How does fleet management work?

fleet management software
(Image credit: Photo by Rodrigo Abreu on Unsplash)

According to MarketsandMarkets, the fleet management market, including GPS tracking and telematics, is expected to grow from $19.9bn in 2020 to $34bn by 2025 at a compound annual growth rate of 11.3% during the forecast period. The MarketsandMarkets report suggests that the key reasons for growth are the strict government regulations, an increase of cloud-based solutions being used, growing Internet of Things (IoT) use, and the rising demand for big data analytics. 

So what is fleet management and which businesses use it?

Put simply, fleet management is the organization and administration involved in coordinating business vehicles. The ultimate aim is for companies to be able to control the entire lifecycle of the fleet, and this would subsequently allow them to improve efficiency, reduce costs, increase productivity, reduce risks, and ensure compliance with government regulations.

Work vehicles are a huge part of the economy and are used in almost every industry in some way. Companies with fleets include hauliers, couriers, sales, repair and service industries, utilities, public transport, oil and gas delivery, and emergency services. Even if a particular business does not have its own fleet, it is likely that it relies on a fleet for some part of its supply chain and may outsource this to another company.

The components of fleet management

There are many components of a fleet management technology solution. Here we look at the main parts:

Fleet tracking

Fleet tracking uses GPS to monitor assets – vehicles, workers, or equipment. It uses telematics technology to collect data in real-time so it can provide actionable insight for fleet managers straight away.  This enables managers to make swift and informed decisions on things such as dispatching vehicles, estimating return times, responding to customer queries, and rerouting drivers for a safer journey, thus enhancing overall operational productivity.


Fleet management software enables managers to have all the information they need about their fleet in one place. It effectively acts as a database, which can help organizations keep track of everything from expenses, driver dispatching, compliance tasks, driver behavior, and fuel consumption. Some of these will require different applications as part of a suite, but the data could be pulled in from the overall database, making the administrative process far more efficient.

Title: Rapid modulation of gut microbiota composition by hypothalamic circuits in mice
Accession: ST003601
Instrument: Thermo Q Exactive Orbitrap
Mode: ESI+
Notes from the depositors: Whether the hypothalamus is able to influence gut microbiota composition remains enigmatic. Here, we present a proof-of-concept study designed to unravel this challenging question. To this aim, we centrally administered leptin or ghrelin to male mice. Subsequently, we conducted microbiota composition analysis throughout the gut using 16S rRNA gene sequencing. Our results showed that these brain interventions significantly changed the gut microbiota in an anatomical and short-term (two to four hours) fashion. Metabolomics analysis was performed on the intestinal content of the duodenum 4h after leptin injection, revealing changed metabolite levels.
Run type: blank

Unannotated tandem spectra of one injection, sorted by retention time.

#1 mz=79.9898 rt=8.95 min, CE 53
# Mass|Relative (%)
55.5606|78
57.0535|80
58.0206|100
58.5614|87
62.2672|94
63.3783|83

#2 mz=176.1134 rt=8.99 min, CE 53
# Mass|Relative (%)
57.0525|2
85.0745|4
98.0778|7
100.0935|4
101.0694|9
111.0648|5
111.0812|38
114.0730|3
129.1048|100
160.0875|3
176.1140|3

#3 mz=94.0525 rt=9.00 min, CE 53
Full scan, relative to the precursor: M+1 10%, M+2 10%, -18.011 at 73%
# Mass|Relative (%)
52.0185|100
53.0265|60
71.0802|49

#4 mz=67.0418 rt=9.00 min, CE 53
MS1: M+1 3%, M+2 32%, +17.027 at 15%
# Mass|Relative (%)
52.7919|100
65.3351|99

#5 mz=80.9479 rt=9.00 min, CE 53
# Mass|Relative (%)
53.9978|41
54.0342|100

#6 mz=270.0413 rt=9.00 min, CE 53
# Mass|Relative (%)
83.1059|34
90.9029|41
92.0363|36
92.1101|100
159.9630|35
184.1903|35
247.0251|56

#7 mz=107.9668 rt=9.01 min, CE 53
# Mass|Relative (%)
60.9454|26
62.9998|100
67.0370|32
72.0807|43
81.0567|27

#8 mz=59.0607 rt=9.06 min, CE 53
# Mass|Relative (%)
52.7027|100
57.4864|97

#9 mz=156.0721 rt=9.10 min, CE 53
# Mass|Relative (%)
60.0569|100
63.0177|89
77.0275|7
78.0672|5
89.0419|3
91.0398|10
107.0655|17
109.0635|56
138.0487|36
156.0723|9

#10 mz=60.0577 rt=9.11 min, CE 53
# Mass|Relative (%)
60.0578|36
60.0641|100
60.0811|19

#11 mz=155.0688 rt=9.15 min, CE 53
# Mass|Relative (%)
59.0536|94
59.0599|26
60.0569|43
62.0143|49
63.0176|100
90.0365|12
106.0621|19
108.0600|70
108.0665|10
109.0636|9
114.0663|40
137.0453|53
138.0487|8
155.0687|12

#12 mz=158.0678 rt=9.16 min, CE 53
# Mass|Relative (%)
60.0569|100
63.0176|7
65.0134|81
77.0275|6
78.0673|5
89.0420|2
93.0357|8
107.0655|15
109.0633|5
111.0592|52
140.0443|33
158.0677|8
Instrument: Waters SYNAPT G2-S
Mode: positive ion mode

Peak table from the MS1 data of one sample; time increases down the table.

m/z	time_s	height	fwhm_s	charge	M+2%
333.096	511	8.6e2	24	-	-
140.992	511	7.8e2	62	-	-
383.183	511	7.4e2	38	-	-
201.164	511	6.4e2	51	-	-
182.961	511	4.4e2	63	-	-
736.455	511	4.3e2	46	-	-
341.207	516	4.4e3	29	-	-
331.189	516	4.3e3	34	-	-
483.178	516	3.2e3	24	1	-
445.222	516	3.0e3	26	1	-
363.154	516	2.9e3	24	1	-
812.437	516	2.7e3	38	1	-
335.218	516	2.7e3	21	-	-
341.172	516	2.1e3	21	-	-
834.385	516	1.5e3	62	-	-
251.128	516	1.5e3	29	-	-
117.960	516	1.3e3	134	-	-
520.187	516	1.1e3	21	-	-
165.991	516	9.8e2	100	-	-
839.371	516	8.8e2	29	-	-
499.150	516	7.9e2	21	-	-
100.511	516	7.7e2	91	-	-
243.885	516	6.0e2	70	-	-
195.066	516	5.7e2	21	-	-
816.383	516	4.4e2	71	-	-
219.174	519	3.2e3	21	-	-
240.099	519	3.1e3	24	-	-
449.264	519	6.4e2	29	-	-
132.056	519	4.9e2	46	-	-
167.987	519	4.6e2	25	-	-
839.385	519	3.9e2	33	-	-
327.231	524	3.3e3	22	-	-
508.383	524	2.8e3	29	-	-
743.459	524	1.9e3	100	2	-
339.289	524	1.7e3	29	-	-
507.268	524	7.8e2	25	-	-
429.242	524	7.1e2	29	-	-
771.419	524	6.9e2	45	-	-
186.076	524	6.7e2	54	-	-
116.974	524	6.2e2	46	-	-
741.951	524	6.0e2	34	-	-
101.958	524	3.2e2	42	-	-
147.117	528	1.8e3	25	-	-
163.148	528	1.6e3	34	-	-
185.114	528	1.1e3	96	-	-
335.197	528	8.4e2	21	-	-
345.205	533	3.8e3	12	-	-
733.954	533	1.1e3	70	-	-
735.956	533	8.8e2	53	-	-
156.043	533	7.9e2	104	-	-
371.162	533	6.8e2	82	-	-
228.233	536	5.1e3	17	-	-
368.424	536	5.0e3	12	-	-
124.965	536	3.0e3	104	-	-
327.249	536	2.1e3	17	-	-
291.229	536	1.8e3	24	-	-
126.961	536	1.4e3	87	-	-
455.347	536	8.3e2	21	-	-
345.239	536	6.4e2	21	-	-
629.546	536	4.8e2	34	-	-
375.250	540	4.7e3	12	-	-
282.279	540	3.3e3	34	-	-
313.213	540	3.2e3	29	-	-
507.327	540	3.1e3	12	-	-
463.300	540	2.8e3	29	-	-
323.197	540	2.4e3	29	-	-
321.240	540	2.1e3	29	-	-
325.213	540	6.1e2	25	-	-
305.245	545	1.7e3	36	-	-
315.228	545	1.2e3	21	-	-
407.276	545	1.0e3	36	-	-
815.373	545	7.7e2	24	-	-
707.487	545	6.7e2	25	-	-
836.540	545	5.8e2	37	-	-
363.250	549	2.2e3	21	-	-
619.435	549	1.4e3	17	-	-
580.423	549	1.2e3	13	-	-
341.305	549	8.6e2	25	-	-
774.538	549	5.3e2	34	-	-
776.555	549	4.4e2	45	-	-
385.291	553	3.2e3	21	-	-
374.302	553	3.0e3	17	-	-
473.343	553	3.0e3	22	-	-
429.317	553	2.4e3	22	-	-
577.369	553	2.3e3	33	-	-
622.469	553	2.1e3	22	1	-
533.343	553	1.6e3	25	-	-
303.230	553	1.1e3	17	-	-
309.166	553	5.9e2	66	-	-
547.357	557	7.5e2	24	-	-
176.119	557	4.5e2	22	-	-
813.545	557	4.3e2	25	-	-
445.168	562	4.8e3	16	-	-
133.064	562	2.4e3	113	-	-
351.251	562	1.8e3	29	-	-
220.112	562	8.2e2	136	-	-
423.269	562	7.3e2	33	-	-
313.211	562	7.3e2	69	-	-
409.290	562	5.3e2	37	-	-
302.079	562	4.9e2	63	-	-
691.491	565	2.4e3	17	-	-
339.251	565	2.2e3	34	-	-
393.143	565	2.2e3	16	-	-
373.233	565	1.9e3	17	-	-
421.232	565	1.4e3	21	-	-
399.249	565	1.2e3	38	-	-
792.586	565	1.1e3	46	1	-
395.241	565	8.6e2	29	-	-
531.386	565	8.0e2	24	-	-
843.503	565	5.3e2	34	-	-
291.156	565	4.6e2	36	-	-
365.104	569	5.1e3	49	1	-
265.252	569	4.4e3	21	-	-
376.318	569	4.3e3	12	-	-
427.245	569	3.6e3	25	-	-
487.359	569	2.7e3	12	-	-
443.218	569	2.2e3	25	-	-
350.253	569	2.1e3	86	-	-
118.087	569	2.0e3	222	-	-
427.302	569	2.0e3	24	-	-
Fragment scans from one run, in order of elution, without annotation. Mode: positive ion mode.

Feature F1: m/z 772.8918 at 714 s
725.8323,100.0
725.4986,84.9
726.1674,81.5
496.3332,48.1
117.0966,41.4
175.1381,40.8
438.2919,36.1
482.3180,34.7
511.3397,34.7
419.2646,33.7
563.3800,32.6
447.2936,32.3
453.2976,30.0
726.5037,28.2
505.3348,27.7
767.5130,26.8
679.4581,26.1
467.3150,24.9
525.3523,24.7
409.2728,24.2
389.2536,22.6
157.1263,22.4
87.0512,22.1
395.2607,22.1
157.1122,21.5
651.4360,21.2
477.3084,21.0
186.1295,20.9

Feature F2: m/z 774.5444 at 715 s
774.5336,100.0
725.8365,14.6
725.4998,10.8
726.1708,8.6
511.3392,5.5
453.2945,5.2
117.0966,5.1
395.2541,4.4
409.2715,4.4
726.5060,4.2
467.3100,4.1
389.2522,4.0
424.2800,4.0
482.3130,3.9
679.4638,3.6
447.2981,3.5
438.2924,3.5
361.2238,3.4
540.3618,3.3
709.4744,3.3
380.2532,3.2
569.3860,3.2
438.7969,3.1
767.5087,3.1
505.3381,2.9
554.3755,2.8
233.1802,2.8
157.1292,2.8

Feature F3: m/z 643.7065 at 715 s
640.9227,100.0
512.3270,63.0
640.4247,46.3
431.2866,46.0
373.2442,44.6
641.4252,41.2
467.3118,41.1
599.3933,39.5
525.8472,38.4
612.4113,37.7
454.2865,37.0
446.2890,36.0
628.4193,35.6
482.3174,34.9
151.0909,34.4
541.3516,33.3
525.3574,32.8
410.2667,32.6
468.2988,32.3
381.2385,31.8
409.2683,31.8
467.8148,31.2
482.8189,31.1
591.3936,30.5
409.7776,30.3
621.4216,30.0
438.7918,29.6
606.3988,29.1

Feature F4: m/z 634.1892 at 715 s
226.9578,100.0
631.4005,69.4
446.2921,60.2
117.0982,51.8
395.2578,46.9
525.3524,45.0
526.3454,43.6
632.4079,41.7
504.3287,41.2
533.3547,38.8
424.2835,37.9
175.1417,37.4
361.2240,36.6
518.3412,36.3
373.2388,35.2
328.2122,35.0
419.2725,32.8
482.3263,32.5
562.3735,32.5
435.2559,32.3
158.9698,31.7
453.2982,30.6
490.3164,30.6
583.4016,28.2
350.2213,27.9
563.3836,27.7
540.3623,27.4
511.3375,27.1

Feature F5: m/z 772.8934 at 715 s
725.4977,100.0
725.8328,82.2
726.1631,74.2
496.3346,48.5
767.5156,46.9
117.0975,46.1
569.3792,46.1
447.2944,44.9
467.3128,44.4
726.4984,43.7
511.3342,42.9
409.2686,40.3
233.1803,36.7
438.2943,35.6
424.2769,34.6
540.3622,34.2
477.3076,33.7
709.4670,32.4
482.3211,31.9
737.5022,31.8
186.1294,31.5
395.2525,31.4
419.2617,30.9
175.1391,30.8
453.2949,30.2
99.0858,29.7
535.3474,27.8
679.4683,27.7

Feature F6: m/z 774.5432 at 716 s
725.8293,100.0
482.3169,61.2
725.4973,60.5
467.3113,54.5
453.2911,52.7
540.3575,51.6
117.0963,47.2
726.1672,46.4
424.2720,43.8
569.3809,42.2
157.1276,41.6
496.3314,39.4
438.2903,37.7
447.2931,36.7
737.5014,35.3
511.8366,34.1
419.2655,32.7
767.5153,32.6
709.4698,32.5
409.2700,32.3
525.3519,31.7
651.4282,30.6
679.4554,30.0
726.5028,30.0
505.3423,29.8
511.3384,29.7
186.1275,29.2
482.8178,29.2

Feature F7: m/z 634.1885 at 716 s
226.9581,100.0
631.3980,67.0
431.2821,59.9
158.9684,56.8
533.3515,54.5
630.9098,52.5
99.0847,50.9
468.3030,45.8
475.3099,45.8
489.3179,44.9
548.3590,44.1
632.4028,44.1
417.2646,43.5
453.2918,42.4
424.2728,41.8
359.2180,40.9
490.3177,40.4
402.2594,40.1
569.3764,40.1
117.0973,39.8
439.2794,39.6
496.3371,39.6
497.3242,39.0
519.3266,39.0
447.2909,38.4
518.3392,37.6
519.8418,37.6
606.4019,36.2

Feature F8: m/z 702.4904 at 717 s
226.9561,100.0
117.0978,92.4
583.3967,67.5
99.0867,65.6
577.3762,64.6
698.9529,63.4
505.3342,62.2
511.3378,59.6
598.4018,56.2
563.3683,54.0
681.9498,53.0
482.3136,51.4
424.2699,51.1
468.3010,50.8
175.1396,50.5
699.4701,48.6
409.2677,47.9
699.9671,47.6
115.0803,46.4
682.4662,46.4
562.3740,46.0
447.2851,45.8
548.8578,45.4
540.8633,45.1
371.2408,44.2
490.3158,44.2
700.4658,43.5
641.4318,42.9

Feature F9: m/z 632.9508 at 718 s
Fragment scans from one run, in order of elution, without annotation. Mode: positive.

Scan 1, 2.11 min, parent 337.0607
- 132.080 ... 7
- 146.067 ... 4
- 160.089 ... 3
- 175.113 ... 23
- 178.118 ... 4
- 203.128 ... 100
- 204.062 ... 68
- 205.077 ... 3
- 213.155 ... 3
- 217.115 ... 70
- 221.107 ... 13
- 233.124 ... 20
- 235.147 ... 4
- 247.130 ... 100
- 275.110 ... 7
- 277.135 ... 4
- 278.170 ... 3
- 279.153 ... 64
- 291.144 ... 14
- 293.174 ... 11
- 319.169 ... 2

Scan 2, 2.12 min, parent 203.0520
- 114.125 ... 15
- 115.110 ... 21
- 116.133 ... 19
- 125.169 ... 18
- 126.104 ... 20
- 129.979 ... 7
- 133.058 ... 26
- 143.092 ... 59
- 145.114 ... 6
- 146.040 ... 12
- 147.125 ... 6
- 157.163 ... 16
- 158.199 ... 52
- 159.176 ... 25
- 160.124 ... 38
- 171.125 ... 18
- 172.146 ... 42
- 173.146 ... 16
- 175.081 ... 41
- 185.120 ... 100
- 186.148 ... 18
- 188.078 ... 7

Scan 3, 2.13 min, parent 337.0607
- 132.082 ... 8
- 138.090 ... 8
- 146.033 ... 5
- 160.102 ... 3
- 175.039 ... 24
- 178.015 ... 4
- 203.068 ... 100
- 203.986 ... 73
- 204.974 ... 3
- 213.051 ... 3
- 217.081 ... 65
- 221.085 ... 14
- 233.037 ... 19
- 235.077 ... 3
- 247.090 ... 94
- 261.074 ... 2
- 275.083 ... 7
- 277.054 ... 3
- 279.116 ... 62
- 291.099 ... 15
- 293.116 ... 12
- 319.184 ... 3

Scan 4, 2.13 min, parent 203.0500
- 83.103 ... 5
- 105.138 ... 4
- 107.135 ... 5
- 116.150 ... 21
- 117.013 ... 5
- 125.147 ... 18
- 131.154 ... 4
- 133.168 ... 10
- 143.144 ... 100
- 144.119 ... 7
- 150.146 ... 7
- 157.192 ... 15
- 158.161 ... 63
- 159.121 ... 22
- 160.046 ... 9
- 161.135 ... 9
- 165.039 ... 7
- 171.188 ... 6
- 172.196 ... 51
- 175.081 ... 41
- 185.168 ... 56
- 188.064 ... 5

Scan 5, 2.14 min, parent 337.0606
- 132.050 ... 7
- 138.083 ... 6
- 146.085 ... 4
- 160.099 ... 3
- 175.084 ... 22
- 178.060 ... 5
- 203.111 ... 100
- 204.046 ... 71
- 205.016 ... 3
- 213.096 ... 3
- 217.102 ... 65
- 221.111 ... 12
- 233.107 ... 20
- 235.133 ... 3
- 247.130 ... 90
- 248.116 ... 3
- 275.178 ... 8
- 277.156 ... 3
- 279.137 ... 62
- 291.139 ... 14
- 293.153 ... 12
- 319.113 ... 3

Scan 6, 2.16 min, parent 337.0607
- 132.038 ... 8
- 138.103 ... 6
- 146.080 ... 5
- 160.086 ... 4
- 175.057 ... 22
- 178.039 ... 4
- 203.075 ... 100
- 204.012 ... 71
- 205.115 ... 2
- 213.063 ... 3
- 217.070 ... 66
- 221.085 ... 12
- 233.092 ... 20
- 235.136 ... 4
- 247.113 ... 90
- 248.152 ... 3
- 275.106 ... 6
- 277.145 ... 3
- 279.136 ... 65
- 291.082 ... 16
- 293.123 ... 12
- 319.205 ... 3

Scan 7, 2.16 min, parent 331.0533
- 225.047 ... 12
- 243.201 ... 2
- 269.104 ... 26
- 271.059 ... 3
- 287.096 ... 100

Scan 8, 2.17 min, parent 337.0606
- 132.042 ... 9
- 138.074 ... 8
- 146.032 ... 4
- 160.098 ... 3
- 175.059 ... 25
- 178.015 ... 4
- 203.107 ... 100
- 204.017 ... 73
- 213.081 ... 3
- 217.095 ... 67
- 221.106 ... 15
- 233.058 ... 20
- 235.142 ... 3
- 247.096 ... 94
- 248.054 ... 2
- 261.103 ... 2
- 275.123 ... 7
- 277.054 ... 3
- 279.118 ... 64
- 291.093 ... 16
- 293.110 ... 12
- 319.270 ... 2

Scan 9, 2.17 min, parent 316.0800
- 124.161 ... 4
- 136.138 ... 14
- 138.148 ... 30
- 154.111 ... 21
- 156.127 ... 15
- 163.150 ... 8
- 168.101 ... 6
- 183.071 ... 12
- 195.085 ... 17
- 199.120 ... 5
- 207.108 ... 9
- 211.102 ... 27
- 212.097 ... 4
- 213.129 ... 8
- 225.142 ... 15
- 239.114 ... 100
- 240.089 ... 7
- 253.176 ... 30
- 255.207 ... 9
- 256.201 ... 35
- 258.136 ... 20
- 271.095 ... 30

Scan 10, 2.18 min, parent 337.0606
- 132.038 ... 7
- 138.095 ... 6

Telematics typically involves the installation of black boxes inside vehicles to monitor their location, and performance, and provide fleet managers insights into driver behavior. For instance, it can tell them if a driver is accelerating too much or braking hard, resulting in additional fuel costs. Operational data collected by telematics systems include vehicle speed, miles per gallon, fuel consumption, weight of load, gear, braking intensity, and driving style. In addition, some telematics systems can inform the fleet manager if the ignition is on, if a vehicle’s doors are open, and if the panic alarm has been activated.  The data is sent to the company’s servers directly, or to a vendor’s server, which an organization has access to.

Security and safety

Security is usually embedded into the solution rather than as a standalone application or feature.

As the use of technology has grown, so has cyber security risks. This is why it is imperative that a fleet manager vets software and hardware products before selecting them. Those with encryption policies, identity and access management, and security validation are more likely to have the necessary safeguards in place to secure the software. Understanding the infrastructure employed and the location of data storage, along with awareness of third-party providers, is equally vital in ensuring comprehensive cybersecurity measures.

Most other security aspects are around maintaining the driver and vehicle’s safety. One of the features available in some solutions is driver identification, which allows drivers to easily identify themselves when they’re using a vehicle by using biometrics or a key fob. This feature comes in handy in cases involving speeding tickets or third-party insurance claims.

Additionally, vehicles can be programmed to start only when it recognizes an authorized driver. Coupled with alerts for door openings and closures, this keeps the fleet manager informed of any suspicious activities.

Tracking technologies such as telematics and GPS tracking can help detect dangerous driving patterns, anticipate a potential accident and enable fleet managers to swiftly intervene. They can also help to locate remote assets or vehicles to ensure that the asset and its contents are safe.

Maintenance tracking

As vehicles are one of the biggest investments for a fleet manager, it's crucial to adopt a proactive approach to maintenance